I’ve been getting low-res results with prepping files for YouTube. YT is big on H.264 but I don’t see it explicitly named in setting up rendering the project. Where is it, or what’s the equivalent? Related to that, I think: what exactly does the “quality” setting do - I kinda can roughly what it does from the name, but a better explanation would help. [/smile]
BTW all of this with the Linux version (I was using the Win10 version previously).
I suspect as with JPEG IQ the quality setting relates to how much compression is applied.
For example, 60% quality would indicate that 40% compression will be applied. This will work in conjunction with the Rate choice (bitrate)
Um… there’s more pixelation than on the original material. At 1080 and 30 fps (not 60) crispness while moving isn’t that great, but the rendered output is disappointing. There’s a lossless H.264 listed in the export list, too. Rather than spending a lot of time watching clips render sooooo sssslllloooowwwwllllyyyy, can anyone help me cut to the high res chase? The project will go to YouTube, who’ll do their usual image-destroying compression. I’m hoping that really clean high res video won’t suffer quite as much.
Surely you don’t expect there to be less than the source??
What are your source files from? Which codec is used and what are their bitrates?
You need to start with source material at least 15Mbps bitrate if you want to upload HD (1080p) footage to youtube. If your camera can’t manage that then you’ll need to use SD (720p)
Oh, no, I expect the same level of pixilation, coming from ShotCut. Once the video hits YouTube, yeah well…
The source is/are the file(s) sitting on the camera (Sena Prism - motorcycle helmet cam).
It’s the export codecs that I’m struggling with. The playback screen shows things basically as they appear when played back by VLC or Videos (Linux video playback app). I’m lost on where you see the bitrate bottleneck.
It’s a lossy format, you not going to see the same level of pixelation you will see marginally more unless you go for lossless export and no filter use.
A tiny 5mp sensor helmet cam (similar to an older smartphone) has next to no dynamic range or room for editing, therefore as soon as you tweak brightness/contrast/saturation/sharpness or color grading you will degrade the output.
Not to mention that recording a bike ride which has a lot of detail whizzing past, you’re definitely going to get a breaking up and smudging of the detail.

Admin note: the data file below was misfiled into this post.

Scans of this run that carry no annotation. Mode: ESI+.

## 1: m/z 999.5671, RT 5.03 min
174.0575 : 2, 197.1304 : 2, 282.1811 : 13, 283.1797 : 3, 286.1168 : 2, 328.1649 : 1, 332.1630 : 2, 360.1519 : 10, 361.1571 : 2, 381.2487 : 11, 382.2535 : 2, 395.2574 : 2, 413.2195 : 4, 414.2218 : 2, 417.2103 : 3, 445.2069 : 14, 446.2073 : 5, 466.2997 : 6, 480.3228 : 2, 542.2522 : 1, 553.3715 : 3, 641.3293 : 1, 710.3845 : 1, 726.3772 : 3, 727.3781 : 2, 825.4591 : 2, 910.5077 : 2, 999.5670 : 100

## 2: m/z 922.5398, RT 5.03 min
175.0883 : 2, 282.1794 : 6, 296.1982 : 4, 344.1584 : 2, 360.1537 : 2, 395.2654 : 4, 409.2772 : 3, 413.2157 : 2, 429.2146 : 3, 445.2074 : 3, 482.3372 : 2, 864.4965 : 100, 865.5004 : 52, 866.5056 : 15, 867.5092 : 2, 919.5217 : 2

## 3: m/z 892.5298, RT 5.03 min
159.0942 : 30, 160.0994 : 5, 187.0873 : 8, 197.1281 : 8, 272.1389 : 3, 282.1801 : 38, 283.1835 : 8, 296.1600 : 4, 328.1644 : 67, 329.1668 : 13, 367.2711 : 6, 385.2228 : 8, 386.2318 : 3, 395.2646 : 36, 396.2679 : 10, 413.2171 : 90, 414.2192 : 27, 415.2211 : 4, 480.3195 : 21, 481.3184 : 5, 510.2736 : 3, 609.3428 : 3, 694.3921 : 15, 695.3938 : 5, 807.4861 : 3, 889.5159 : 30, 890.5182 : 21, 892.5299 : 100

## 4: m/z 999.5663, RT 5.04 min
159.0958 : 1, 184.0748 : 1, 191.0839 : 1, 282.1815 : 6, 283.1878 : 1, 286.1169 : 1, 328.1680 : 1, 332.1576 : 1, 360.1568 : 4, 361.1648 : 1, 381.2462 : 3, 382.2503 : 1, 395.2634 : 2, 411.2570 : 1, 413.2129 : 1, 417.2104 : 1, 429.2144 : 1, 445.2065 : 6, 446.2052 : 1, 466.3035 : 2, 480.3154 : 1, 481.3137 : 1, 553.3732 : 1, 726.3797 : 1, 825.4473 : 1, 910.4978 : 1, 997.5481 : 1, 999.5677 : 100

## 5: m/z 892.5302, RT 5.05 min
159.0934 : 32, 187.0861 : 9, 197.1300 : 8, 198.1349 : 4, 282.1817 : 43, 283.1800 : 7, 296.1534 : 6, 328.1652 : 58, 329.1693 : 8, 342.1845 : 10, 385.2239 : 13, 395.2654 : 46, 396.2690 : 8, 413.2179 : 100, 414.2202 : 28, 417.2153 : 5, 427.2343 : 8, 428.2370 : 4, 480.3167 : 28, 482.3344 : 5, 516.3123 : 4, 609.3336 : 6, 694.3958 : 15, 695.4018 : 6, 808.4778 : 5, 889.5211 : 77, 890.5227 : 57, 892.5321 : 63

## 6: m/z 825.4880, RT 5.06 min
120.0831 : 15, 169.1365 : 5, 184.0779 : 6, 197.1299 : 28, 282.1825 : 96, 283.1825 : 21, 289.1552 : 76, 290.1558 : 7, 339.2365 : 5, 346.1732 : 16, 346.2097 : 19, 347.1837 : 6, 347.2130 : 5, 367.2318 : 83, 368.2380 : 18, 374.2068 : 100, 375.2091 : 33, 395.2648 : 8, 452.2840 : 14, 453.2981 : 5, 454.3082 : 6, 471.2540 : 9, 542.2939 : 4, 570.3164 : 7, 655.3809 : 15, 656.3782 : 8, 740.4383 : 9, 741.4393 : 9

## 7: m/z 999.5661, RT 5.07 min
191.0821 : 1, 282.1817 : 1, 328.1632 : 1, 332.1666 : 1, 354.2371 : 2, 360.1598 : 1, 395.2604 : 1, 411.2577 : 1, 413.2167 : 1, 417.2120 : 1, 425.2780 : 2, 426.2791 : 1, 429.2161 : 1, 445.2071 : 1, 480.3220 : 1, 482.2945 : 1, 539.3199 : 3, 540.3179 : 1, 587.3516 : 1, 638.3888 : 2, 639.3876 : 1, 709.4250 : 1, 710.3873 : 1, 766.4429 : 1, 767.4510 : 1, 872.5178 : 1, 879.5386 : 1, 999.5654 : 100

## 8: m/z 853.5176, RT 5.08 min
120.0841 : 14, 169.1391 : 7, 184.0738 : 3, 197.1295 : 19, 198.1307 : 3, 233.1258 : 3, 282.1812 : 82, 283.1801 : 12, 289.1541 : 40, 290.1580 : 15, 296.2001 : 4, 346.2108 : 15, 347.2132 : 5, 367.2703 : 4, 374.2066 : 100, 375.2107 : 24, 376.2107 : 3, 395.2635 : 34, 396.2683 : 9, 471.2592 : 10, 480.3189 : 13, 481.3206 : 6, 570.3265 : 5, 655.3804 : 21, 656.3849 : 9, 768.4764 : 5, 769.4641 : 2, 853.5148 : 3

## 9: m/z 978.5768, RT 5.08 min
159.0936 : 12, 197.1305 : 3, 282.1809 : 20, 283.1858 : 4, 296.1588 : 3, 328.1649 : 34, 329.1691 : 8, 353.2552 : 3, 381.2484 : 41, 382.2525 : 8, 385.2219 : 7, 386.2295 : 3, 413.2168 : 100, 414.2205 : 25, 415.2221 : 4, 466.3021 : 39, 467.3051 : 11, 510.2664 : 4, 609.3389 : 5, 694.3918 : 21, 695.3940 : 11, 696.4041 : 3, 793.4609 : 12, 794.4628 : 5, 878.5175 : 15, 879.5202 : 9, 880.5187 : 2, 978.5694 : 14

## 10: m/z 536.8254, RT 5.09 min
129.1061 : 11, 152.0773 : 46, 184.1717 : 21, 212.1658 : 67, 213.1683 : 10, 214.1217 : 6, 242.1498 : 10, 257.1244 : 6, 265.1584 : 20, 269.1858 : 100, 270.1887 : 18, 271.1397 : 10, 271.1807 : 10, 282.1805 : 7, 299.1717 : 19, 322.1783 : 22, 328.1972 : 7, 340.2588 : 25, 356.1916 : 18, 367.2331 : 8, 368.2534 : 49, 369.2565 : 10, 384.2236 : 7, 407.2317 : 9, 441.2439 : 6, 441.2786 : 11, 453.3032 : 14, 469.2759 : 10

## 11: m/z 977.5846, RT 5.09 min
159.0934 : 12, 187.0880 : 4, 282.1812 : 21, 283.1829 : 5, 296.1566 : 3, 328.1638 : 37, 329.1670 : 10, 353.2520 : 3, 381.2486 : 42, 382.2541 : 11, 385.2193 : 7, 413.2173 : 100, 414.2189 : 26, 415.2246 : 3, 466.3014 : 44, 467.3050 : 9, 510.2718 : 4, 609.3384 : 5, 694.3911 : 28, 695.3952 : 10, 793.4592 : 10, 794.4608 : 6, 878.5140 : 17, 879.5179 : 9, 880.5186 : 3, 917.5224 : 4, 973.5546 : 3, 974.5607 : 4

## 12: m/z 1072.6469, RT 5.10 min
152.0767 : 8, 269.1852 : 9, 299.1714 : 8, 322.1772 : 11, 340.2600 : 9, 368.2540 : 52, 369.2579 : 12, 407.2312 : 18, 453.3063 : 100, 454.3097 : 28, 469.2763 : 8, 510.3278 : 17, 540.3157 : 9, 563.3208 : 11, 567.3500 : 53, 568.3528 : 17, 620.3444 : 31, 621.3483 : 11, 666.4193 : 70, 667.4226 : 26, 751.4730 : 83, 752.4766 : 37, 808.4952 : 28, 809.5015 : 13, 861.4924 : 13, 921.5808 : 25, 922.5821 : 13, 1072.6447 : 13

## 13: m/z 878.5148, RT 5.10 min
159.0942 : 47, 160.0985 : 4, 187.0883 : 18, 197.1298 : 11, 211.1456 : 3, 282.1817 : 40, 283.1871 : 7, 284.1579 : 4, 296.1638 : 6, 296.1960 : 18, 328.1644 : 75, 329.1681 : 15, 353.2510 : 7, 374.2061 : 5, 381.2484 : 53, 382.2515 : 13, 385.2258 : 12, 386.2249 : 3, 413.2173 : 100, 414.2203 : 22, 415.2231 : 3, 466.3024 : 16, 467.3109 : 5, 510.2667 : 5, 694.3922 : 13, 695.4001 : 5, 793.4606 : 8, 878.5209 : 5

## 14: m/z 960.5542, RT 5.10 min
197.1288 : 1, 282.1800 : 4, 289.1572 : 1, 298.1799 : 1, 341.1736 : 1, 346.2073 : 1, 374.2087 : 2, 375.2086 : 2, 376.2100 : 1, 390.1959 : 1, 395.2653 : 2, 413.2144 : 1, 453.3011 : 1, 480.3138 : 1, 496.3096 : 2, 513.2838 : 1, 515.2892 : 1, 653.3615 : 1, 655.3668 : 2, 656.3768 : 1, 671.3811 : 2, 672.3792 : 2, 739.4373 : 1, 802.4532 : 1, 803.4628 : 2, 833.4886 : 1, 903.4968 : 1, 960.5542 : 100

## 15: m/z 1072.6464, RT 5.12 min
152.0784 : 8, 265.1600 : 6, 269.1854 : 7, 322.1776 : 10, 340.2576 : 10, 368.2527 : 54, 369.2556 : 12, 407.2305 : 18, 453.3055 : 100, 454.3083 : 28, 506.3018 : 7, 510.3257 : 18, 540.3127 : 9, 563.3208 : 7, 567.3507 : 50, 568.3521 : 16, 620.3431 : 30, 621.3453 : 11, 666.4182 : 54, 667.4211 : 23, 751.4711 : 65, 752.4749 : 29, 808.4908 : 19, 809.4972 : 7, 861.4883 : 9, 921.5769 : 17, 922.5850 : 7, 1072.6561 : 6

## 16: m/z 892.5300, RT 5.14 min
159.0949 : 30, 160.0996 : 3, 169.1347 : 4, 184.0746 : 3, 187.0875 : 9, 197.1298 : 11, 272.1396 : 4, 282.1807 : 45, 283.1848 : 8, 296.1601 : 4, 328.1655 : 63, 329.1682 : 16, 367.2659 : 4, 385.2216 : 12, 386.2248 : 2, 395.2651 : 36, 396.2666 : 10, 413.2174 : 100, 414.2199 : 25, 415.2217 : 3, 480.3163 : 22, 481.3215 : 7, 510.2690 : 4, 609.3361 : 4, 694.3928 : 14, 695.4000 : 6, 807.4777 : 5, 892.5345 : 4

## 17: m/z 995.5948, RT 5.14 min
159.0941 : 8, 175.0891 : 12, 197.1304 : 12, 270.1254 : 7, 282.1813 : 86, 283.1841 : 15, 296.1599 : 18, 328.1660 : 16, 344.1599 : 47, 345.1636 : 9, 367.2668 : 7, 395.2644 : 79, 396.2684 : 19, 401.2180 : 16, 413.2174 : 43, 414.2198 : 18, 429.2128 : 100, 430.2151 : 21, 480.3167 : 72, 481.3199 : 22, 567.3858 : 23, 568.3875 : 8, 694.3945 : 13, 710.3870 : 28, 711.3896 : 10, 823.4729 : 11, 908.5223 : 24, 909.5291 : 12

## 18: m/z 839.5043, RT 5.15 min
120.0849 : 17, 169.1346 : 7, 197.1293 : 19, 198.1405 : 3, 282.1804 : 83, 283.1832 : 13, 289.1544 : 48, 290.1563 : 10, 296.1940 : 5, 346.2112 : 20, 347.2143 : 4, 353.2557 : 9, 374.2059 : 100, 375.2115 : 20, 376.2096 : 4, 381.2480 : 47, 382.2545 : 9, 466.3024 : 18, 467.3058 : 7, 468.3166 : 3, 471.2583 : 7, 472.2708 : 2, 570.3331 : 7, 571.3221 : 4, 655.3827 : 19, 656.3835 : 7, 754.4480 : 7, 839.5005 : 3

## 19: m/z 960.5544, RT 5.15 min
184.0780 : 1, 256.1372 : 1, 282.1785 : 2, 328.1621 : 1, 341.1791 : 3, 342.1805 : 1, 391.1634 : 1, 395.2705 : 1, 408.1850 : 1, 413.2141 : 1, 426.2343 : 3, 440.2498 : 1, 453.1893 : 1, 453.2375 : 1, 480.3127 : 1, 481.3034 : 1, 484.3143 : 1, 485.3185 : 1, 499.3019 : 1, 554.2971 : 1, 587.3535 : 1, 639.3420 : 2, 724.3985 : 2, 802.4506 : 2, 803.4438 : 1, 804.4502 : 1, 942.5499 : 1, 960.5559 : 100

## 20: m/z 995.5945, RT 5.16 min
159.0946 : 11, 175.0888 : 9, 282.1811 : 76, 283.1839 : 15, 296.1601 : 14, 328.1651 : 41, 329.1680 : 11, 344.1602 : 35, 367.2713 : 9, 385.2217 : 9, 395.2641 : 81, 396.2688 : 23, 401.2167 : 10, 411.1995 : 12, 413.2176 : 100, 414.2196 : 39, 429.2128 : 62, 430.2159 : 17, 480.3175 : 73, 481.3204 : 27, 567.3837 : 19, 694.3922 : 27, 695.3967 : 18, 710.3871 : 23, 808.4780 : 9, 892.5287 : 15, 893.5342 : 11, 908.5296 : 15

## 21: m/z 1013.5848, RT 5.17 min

I’ve reviewed some of the Sena Prism Bluetooth cam files on YouTube and they are typical of all dashcam/action cam files. Adequate for the purpose by very low quality with lots of artifacting of course (yes, we can blame YouTube for some it )
Basically, the higher the bitrate of the source the better the resolution [detail] captured and the more wiggle room you have for tweaking in post. Of course you can’t export at a higher bitrate than the source and expect better IQ.
In short, the better the source quality the better the export (in spite of what the Shotcut preview window shows).
Any chance you can upload a 60 sec sample from the camera?
I wish the Prism were 5Mp! Sena calls it 3.5Mp. [/frown]
I’m trying to get a clip uploaded to Photobucket, but they may well decide to compress the file further than .zip did.
Unfortunately I don’t have a good way to stop that.
Plan B is a promo series from Sena. The bike footage is identifiable relative to the …uh… non-bike footage. However, what they show is a fair representation of raw footage. 60 fps will definitely improve things, but that’s not what Sena did. The control from the 20S intercom is a very strong plus for the system.
Sigh… photobucket seems to be “helping” the file - at least they’re being terminally slow. Grrrr
ADDED: Forget it - Photobucket won’t take a 75M file. I’ll try Dropbox tomorrow.
Anyway, check out the snippets in the promos for at least a hint of what comes from the camera.
The camera is pretty good with color balance and exposure. I’ve shot some stuff very late in the afternoon, and it came out fine. Opposing headlights bloom a bit, but there’s no vertical streak from a row or column being saturated. Ditto for shooting into the sun. There’s a large, round patch of glare but, again, no signs of the overall sensor being overwhelmed. I’ve also shot some time lapse with 1/30 sec. exposures, usually with the sun crossing the FOV. No worries - the sky keeps the same color and ditto for a neutral grey railing in the picture. Bottom line: not bad for a $250 camera.
In any event, using zip compression won’t make much difference as your video files are heavily compressed already.